Wednesday, April 05, 2006

The oldest square in Paris


After the last chairs photo someone suggested in the comments that it had been taken on the Place des Vosges. I then realized I never showed you this magnificent square, constructed under Henri IV from 1605 to 1612 and located partly in the 3rd and party in the 4th arrondissement. The square consists of 36 (or 39, depending on sources) houses - each of them made of red bricks and white stones where you can now see a lot of art galleries and even the house of French writer Victor Hugo. If you come to Paris it's definitely a must see.

24 comments:

  1. It does look like quite a lovely square.

    I was watching MSNBC during my lunch break and saw all the rioting. I hope Eric and you the Parisians out there are ok.

    ReplyDelete
  2. Such a picture of serenity in the midst of so much chaos.

    ReplyDelete
  3. Ce quelqu'un, c'était moi! J'aime bien la Place des Vosges. Est-ce qu'il y a encore des cafés abordables, du moins pour prendre un petit pot? Sinon, on pourrait peut-être pique-niquer bien sagement sur les bancs - sans marcher sur l'herbe!

    ReplyDelete
  4. I love it, too. Sitting on the grass, or a park bench...usually eating ice cream. One of my favorite spots, I always book a hotel as close as possible.

    ReplyDelete
  5. Gorgeous. It's good to take some time for serenity in the midst of all the struggling...
    Lucy

    ReplyDelete
  6. So beautiful- must spend some time there next time I am in Paris.

    ReplyDelete
  7. Very nice... shame about the modern looking tap/faucet thing, kind of spoils it a bit.

    ReplyDelete
  8. Another childhood memory for me... There used to be a very good pastry shop over there. Wonder if it's still there? The original owners probably retired by now.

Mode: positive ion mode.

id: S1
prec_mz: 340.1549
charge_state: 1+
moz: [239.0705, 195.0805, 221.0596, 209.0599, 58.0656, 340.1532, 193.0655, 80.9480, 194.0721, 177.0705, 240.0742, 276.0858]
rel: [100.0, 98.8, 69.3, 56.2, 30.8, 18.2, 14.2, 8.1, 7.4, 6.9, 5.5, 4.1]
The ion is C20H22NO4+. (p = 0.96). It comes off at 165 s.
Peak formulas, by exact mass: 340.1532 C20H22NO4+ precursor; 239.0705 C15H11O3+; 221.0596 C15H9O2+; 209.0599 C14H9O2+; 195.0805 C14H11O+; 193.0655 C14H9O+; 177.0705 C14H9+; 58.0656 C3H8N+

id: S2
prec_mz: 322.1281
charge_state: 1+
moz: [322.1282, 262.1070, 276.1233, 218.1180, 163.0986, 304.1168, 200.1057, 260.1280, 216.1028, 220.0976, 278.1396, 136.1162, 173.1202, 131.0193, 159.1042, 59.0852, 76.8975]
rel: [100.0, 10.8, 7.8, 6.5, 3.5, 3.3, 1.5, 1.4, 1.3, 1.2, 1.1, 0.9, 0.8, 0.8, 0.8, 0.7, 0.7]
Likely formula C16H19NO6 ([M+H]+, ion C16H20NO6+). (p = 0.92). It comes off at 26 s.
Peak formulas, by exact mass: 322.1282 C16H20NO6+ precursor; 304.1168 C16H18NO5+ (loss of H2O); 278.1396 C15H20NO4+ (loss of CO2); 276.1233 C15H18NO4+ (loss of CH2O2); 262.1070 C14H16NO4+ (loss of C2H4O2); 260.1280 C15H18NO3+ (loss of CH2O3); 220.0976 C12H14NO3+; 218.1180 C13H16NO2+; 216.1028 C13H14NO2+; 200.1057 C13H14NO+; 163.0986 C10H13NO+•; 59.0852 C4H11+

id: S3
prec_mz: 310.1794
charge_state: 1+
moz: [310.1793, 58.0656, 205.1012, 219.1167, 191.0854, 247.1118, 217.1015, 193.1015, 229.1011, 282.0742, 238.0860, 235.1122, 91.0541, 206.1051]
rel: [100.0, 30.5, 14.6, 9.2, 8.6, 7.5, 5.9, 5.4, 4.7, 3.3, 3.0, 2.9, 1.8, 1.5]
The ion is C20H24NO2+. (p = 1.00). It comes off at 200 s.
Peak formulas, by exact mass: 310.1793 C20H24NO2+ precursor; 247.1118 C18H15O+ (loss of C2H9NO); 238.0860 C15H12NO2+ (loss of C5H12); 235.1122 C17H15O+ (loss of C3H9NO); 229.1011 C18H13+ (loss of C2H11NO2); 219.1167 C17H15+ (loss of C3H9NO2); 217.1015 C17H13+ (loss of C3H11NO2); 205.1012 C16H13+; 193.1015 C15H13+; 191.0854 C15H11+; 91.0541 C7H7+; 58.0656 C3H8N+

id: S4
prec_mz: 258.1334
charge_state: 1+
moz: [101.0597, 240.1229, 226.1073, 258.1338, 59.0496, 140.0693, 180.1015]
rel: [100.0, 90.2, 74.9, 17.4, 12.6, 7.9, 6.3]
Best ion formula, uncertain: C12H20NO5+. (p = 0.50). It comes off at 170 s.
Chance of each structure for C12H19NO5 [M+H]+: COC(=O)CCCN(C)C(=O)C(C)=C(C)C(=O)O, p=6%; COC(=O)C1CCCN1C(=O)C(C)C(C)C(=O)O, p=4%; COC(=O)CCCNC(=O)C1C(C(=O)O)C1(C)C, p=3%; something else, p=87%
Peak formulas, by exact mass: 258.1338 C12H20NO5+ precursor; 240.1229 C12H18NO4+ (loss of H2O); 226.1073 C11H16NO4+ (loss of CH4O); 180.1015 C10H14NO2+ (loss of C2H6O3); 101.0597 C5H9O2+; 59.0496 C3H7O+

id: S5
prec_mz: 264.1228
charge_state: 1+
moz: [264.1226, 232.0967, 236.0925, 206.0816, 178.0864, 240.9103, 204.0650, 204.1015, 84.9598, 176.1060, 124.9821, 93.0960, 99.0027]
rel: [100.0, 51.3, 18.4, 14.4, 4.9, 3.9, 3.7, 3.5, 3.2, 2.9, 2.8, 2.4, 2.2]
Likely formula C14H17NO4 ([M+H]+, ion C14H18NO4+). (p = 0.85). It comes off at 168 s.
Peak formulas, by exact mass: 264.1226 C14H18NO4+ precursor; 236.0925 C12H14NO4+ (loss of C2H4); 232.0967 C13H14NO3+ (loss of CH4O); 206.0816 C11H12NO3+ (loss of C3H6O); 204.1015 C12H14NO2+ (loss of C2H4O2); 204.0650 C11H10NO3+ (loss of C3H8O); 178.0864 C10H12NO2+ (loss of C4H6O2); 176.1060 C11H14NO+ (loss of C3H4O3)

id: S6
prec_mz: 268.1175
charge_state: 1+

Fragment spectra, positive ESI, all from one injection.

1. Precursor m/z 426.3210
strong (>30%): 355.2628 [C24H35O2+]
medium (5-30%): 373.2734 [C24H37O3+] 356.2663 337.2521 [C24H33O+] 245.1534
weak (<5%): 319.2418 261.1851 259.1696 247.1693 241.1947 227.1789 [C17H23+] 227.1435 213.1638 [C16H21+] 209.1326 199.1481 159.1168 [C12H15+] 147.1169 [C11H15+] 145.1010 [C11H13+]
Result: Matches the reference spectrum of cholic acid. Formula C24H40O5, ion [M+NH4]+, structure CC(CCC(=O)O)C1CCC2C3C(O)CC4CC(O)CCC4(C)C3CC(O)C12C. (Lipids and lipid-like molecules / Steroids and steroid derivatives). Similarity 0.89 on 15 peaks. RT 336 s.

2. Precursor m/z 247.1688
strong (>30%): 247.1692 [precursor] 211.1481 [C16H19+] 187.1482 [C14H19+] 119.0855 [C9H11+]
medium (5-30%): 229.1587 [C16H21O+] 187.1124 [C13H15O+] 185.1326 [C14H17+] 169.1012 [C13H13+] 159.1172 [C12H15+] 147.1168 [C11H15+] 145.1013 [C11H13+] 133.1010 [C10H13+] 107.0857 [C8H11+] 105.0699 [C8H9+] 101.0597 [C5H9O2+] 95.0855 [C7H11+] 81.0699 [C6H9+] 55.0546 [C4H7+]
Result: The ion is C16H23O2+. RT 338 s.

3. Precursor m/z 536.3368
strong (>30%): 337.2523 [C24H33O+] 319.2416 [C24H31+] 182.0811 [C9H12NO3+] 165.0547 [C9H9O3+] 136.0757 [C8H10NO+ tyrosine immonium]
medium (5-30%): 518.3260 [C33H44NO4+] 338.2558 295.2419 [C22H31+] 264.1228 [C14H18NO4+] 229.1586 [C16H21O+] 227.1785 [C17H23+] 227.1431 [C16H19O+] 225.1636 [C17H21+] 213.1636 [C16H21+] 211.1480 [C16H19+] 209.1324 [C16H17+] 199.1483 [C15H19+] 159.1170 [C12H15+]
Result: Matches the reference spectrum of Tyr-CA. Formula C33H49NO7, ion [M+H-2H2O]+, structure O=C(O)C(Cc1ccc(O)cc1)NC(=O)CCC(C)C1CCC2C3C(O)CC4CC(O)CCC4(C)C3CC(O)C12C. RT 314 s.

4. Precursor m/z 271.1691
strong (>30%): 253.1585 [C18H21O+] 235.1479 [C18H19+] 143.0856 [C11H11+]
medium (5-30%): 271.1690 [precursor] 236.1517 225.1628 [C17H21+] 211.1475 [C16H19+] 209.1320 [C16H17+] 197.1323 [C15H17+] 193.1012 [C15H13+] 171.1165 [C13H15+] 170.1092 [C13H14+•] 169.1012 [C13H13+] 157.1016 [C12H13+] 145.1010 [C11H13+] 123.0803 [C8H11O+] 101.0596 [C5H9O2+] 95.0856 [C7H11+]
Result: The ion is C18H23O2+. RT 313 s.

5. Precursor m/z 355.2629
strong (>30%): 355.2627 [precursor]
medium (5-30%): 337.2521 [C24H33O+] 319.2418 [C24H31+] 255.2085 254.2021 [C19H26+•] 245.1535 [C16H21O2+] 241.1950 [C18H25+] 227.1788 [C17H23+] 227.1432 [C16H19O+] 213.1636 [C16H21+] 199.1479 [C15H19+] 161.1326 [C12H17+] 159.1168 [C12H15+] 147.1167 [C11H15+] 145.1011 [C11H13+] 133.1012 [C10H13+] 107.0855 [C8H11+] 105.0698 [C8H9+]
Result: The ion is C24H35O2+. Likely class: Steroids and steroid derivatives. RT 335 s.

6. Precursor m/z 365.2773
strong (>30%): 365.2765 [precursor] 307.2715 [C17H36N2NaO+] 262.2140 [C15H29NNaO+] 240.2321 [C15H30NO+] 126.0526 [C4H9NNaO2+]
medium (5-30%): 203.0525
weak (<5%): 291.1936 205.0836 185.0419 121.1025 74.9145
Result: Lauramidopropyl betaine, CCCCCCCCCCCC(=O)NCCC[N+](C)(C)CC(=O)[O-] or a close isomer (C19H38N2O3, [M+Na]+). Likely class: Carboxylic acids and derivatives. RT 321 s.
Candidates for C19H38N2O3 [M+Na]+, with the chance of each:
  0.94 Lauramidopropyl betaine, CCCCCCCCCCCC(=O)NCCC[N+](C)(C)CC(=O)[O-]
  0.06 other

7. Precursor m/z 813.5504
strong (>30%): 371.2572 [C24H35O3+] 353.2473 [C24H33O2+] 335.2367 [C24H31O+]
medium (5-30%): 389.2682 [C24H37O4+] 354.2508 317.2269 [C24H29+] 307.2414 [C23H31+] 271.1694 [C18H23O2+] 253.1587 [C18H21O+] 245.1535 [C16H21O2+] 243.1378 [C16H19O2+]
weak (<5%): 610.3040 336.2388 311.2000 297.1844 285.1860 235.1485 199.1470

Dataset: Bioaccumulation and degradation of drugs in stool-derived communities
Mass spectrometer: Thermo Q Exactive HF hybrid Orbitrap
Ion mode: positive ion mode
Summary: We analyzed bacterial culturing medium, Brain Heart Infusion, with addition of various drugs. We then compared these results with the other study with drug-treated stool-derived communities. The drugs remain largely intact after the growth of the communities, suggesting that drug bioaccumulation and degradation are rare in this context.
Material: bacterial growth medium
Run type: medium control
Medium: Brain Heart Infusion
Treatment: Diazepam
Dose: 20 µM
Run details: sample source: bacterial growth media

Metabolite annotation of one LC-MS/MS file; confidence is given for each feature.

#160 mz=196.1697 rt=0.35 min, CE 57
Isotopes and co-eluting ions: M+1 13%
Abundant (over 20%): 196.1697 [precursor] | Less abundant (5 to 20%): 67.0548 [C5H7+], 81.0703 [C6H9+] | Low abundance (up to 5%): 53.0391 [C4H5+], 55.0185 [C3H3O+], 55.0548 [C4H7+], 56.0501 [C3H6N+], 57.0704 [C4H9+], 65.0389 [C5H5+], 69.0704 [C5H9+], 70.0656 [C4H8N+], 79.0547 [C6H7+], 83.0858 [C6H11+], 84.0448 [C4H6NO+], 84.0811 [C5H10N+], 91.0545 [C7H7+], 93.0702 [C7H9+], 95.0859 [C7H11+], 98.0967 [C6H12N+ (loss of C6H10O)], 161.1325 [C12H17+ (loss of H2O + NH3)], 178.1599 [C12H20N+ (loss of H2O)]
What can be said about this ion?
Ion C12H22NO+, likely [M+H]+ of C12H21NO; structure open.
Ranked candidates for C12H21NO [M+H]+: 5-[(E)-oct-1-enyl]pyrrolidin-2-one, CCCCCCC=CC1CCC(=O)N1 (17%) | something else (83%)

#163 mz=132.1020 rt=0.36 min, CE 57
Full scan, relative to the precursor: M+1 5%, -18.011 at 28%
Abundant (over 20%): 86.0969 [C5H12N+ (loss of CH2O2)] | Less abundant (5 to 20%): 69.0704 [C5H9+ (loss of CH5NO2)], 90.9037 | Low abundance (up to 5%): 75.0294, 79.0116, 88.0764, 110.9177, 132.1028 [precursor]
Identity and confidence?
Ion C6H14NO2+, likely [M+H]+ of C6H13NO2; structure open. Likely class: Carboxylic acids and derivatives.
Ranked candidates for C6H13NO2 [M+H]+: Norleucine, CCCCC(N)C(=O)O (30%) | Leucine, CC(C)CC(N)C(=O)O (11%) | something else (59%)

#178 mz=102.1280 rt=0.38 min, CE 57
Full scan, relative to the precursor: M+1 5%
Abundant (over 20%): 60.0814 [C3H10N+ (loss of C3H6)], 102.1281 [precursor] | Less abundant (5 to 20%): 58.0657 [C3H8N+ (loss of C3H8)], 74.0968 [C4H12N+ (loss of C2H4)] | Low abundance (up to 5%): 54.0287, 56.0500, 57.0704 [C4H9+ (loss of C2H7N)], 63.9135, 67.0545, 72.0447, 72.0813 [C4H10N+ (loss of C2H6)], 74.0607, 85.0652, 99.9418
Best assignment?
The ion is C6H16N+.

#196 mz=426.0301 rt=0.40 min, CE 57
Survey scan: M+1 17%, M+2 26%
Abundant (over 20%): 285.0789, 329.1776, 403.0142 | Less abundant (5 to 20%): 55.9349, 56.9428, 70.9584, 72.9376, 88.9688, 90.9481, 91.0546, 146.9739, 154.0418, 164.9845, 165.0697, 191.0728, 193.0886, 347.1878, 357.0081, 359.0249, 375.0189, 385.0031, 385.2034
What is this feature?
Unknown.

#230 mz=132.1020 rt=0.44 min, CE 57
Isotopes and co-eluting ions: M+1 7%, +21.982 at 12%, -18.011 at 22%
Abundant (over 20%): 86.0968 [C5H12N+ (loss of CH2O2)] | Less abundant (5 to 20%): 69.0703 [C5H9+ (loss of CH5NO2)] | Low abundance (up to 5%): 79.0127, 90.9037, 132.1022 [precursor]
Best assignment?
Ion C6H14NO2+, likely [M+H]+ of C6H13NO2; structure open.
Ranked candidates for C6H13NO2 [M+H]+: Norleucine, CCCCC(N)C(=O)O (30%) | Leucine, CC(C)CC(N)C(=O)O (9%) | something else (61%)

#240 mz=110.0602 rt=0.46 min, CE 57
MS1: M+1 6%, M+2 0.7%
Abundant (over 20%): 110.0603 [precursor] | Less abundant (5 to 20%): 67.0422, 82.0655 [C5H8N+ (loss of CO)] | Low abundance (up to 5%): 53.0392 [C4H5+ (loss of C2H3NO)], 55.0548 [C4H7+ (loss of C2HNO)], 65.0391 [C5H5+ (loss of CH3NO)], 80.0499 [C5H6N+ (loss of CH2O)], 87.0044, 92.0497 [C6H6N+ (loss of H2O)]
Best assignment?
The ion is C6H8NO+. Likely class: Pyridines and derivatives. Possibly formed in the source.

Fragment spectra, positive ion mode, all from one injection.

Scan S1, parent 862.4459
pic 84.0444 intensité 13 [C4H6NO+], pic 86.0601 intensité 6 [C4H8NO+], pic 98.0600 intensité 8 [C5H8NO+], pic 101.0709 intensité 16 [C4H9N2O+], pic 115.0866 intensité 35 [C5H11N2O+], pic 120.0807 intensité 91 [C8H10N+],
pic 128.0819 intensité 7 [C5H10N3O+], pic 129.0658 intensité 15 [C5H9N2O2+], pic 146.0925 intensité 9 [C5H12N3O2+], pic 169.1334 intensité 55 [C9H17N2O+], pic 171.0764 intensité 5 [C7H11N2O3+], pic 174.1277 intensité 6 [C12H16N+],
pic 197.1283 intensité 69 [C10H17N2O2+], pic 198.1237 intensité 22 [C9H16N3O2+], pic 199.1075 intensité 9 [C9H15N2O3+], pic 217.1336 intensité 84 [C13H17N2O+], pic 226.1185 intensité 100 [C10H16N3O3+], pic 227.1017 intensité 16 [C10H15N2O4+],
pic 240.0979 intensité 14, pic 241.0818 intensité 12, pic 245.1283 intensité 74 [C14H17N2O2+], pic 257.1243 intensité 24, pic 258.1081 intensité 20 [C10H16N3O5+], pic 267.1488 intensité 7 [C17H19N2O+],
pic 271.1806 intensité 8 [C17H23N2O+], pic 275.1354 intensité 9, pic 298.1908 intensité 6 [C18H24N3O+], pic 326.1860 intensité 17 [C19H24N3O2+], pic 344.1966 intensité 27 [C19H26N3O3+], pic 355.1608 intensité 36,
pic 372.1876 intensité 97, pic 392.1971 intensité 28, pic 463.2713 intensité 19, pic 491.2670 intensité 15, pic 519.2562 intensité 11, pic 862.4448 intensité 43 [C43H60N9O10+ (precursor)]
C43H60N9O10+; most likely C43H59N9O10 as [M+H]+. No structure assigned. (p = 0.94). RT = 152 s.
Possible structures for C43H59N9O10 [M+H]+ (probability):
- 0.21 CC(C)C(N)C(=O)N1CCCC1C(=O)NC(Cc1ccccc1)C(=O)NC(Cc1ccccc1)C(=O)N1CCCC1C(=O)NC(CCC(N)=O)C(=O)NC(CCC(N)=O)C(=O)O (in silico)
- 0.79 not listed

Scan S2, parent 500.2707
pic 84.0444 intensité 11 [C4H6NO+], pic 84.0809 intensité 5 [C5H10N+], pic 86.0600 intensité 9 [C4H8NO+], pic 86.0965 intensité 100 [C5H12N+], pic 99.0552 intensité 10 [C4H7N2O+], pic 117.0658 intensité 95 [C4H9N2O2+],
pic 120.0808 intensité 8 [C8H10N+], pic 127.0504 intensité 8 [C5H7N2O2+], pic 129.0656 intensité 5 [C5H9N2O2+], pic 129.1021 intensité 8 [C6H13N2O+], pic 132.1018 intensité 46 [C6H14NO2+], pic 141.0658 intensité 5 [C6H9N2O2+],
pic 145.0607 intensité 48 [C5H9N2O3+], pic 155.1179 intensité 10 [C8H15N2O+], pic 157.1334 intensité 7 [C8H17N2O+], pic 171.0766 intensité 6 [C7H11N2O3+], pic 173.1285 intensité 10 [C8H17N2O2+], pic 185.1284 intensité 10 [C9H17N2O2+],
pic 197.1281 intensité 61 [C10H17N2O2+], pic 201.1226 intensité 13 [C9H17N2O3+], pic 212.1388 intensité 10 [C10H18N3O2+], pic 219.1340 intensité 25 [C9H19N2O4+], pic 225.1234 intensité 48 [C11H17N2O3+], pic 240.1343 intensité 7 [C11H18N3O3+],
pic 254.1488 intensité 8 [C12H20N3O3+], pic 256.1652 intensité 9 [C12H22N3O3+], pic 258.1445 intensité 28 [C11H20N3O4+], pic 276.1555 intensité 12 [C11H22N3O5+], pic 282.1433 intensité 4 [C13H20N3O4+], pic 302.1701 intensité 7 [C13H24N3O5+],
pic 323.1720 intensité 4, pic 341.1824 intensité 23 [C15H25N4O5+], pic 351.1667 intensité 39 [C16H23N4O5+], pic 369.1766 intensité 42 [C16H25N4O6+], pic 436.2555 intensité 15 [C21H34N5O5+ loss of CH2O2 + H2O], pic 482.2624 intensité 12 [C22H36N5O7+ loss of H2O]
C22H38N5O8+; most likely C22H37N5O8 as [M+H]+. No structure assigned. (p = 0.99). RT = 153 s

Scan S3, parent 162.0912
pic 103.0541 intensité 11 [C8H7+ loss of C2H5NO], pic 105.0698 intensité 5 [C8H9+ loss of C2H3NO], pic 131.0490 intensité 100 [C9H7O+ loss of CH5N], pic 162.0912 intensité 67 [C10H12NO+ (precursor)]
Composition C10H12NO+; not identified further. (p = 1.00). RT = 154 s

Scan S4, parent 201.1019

ReplyDelete
  9. Place des Vosges is one of Louis la Vache's favorite places in Paris. Louis wrote about it here:
    http://frogblog-lavache.blogspot.com/2005/12/les-sites-de-paris-place-des-vosges.html

    ReplyDelete
  10. Hello Eric !
    J'espère que cela ne pose pas de problème si j'écris en français, j'adore l'anglais mais j'ai encore beaucoup de progrès à faire. D'ailleurs, je suis ravie d'avoir découvert ce blog, car les photos sont superbes et les commentaires (autant les vôtres que ceux des visiteurs) me permettent de perfectionner mon anglais :) Je m'empresse de donner l'adresse de ce blog à quelques amis anglais, ils seront, j'en suis sure, très heureux de le visiter régulièrement. Et je vais en faire de même ! Toutes mes félicitations Eric ! (Congratulations) Je reviendrai...
    Have a nice day_Bonne journée au "gentil parisien" ("gentil" et "parisien" cela me paraissait vraiment être deux mots incompatibles mais, je suis prête à croire qu'il en existe, si vous le dites :))
    Une gentille habitante du nord...

    ReplyDelete
  11. How lovely!!
    I like the fountain in the foreground!

    ReplyDelete
  12. thanks Eric, I remember that place now and there are some antique shops too...nice photo that reminds me a lot...

    ReplyDelete
  13. 36 pavillions according to Paris d'hier et d'aujourd'hui.
    Place was inaugurated in 1612 in honor of the wedding of Louis 13 and Anne d'Autriche.
    At any rate that square is not easy to photograph but you did a good job as usual!

    ReplyDelete
  14. Ah, I fell in love with this square the first time I ever saw it as a teenager. I go there every time I am in Paris. And I went to Victor Hugo's house for the first time last Spring. Very neat place, there is a really funky chandelier in one of the rooms.

    ReplyDelete
  15. I was just here last week when I visited Paris. Alas, it was cold and rainy and my seven-year-old daughter threw a giant tantrum in the middle of the square because she was disappointed with the playground! So I didn't really enjoy it to the fullest!